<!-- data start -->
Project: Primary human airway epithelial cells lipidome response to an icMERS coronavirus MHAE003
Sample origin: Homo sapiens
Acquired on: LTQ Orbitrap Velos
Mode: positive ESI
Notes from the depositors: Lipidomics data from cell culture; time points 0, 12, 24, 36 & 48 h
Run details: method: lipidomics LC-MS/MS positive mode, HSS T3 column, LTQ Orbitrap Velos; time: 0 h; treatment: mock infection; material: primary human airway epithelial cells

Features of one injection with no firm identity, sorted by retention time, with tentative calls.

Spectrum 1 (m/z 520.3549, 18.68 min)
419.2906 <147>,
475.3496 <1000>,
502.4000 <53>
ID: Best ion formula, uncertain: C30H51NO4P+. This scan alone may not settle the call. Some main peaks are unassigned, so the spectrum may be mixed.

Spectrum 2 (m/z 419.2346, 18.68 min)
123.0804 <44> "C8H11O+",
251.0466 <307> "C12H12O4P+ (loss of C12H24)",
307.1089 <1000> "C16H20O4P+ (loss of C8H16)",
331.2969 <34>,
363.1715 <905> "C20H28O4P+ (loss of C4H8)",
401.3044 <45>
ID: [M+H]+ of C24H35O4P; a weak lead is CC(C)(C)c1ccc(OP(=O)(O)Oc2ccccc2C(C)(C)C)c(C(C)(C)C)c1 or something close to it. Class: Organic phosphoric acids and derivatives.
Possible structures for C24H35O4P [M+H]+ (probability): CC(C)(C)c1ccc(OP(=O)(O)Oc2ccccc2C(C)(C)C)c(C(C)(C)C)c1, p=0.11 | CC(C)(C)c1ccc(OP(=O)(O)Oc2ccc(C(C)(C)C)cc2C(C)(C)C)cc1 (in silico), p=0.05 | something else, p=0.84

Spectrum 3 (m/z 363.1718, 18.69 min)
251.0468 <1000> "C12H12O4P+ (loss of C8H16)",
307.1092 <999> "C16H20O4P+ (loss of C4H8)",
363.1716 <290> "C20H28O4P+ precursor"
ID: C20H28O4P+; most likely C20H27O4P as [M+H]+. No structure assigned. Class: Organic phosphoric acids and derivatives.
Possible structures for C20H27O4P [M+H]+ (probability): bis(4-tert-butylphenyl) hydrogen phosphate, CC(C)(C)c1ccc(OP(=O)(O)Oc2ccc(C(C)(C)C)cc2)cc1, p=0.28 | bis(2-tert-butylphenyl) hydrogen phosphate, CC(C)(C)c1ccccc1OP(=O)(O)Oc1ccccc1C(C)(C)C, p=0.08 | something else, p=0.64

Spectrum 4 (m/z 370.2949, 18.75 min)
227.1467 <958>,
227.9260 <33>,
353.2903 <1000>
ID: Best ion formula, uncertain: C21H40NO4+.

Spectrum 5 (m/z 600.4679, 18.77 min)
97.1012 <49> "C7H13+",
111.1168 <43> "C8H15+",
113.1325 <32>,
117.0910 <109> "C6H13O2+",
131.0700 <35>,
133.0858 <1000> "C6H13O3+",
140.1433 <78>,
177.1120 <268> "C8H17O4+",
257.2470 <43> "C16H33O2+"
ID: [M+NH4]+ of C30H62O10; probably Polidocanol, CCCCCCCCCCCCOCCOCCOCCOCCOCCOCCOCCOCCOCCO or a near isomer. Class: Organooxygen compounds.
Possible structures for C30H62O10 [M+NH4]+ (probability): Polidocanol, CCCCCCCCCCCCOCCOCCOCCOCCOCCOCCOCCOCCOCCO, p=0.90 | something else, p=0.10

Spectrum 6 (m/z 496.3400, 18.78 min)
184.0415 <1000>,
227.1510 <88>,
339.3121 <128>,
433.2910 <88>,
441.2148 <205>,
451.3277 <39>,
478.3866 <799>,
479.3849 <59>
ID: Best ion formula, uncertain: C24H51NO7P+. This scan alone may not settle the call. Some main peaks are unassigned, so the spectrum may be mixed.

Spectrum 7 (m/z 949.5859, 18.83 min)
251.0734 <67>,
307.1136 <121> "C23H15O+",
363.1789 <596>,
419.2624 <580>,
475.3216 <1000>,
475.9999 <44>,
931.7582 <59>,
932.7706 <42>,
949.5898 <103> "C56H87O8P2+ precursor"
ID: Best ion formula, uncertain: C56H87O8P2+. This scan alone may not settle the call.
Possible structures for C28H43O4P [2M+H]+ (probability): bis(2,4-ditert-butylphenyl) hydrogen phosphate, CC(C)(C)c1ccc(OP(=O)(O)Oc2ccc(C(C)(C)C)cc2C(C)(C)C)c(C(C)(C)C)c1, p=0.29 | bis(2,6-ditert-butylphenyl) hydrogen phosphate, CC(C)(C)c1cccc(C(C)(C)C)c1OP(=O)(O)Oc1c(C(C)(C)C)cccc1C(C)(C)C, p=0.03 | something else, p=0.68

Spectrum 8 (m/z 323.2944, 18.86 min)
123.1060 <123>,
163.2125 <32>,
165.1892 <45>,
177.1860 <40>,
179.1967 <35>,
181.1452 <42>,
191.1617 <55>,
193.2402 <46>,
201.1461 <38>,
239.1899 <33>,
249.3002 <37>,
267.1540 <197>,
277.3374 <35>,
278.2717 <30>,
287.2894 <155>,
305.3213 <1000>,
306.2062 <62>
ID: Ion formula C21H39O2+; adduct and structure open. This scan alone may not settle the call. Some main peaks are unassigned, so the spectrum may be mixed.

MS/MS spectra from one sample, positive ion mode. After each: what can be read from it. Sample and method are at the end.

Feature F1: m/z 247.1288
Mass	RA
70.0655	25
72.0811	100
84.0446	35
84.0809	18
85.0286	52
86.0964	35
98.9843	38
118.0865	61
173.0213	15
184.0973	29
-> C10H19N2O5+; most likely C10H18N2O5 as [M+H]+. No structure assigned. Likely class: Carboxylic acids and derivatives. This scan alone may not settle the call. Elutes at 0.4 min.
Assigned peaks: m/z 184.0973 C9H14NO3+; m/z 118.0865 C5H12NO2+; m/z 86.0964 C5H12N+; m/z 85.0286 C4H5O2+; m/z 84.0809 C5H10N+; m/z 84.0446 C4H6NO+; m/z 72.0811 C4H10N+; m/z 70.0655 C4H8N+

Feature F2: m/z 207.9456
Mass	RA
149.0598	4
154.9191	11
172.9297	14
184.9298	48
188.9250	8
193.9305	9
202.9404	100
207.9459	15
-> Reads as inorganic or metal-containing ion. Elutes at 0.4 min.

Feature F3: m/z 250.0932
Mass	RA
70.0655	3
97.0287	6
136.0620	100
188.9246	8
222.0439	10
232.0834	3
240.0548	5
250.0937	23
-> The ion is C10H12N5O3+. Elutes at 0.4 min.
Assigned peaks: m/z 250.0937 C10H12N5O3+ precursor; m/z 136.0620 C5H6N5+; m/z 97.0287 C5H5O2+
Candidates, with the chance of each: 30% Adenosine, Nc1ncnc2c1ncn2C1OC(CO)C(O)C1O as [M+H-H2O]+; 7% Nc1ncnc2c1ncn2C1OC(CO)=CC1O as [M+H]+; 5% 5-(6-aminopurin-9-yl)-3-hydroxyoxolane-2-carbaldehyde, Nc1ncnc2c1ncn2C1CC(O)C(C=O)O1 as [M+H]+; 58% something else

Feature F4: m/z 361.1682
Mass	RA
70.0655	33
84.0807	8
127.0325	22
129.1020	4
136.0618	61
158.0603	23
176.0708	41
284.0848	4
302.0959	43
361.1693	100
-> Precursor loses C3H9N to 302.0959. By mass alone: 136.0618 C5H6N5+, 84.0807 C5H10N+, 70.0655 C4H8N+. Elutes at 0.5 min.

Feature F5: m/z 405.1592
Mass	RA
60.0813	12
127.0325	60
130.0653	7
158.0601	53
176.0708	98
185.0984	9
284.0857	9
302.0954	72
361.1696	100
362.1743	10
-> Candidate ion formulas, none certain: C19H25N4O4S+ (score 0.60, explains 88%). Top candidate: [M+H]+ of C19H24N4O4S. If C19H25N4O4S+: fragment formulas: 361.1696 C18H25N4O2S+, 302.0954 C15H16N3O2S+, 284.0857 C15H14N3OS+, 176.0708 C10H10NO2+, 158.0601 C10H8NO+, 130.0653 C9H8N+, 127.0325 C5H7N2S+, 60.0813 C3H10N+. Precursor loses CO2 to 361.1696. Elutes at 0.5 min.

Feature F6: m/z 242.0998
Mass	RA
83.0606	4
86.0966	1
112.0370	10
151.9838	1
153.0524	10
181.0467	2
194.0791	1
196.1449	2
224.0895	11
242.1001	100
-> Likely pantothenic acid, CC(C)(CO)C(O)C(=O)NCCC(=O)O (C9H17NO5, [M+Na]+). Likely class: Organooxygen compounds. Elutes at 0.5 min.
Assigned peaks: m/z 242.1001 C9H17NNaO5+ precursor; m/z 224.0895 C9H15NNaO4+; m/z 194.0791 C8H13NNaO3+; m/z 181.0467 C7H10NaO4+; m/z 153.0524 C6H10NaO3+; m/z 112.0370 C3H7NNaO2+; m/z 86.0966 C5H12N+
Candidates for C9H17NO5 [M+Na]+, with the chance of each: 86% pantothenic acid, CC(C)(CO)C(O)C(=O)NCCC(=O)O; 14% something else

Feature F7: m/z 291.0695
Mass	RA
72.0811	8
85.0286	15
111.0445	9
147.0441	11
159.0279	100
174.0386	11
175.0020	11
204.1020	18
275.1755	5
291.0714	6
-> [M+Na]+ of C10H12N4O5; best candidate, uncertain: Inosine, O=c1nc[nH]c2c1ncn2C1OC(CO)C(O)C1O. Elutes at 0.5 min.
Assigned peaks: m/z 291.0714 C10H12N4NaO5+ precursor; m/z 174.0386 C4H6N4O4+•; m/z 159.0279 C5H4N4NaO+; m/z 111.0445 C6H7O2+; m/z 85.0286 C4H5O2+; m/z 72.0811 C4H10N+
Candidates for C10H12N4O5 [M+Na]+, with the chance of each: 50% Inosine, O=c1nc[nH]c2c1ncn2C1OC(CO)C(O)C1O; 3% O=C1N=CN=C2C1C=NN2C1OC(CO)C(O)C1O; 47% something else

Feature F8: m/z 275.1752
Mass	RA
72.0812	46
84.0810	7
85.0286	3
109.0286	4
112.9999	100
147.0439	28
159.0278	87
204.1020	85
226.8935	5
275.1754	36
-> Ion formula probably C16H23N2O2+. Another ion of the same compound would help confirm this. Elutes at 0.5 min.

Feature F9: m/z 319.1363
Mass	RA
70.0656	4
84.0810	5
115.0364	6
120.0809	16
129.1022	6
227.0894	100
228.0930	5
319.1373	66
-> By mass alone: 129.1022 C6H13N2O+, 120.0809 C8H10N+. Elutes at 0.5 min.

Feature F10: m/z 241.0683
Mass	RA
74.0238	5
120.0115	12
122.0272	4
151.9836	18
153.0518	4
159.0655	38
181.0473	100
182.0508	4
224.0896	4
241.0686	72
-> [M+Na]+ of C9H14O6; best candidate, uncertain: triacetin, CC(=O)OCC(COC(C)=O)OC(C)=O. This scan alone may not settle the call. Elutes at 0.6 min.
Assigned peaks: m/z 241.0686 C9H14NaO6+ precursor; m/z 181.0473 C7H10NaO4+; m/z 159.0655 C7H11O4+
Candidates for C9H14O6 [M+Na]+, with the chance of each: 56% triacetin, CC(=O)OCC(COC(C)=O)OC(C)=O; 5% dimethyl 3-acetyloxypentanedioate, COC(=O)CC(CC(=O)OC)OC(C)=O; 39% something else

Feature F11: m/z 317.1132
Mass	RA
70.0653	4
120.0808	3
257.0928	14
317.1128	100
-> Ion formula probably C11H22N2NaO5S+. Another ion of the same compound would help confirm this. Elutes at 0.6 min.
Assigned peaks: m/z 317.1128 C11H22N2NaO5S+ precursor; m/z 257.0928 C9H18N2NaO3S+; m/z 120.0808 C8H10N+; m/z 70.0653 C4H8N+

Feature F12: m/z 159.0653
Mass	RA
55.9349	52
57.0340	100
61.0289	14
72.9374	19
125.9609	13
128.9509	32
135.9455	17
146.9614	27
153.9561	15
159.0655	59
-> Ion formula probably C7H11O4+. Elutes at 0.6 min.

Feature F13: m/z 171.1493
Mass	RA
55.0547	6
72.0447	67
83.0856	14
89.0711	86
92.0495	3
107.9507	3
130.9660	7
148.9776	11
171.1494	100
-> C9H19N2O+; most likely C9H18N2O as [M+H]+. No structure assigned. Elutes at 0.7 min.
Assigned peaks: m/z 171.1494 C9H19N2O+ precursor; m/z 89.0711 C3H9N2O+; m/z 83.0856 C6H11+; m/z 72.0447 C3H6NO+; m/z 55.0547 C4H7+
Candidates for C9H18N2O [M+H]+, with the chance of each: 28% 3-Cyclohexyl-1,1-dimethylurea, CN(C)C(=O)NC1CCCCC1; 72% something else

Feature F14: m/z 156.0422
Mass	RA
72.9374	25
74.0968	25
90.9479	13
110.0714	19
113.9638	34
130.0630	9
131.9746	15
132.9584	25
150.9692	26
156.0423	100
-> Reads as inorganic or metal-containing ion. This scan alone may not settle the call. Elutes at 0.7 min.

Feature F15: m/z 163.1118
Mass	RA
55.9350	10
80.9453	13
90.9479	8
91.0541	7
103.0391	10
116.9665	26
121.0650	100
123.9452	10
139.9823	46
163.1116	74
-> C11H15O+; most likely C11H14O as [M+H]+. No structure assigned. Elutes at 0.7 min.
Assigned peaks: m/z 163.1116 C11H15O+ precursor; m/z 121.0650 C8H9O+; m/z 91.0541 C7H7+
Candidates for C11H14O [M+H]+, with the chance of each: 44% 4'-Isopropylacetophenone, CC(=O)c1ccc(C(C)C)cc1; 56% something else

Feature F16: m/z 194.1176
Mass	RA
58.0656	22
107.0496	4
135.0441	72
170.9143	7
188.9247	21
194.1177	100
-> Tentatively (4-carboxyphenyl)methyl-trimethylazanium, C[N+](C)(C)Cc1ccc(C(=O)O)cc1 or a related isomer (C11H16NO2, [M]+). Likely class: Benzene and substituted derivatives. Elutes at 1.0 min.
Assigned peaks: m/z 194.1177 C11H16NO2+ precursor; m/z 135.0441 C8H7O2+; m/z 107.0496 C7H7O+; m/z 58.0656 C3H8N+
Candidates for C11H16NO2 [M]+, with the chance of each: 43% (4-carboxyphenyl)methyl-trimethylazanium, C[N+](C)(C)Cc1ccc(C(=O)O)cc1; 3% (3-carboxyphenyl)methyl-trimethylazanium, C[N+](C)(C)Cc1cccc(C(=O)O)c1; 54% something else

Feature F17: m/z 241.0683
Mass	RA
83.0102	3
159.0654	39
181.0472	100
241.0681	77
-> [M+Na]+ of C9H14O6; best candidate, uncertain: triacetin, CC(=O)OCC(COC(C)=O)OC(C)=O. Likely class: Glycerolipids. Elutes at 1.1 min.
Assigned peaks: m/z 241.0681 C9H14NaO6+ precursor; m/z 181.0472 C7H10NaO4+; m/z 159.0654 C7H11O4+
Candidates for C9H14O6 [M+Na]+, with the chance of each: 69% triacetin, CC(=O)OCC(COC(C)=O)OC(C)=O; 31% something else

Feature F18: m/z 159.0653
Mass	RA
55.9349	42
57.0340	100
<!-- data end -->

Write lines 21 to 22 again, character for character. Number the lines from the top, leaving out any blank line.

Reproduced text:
Possible structures for C24H35O4P [M+H]+ (probability): CC(C)(C)c1ccc(OP(=O)(O)Oc2ccccc2C(C)(C)C)c(C(C)(C)C)c1, p=0.11 | CC(C)(C)c1ccc(OP(=O)(O)Oc2ccc(C(C)(C)C)cc2C(C)(C)C)cc1 (in silico), p=0.05 | something else, p=0.84

Spectrum 3 (m/z 363.1718, 18.69 min)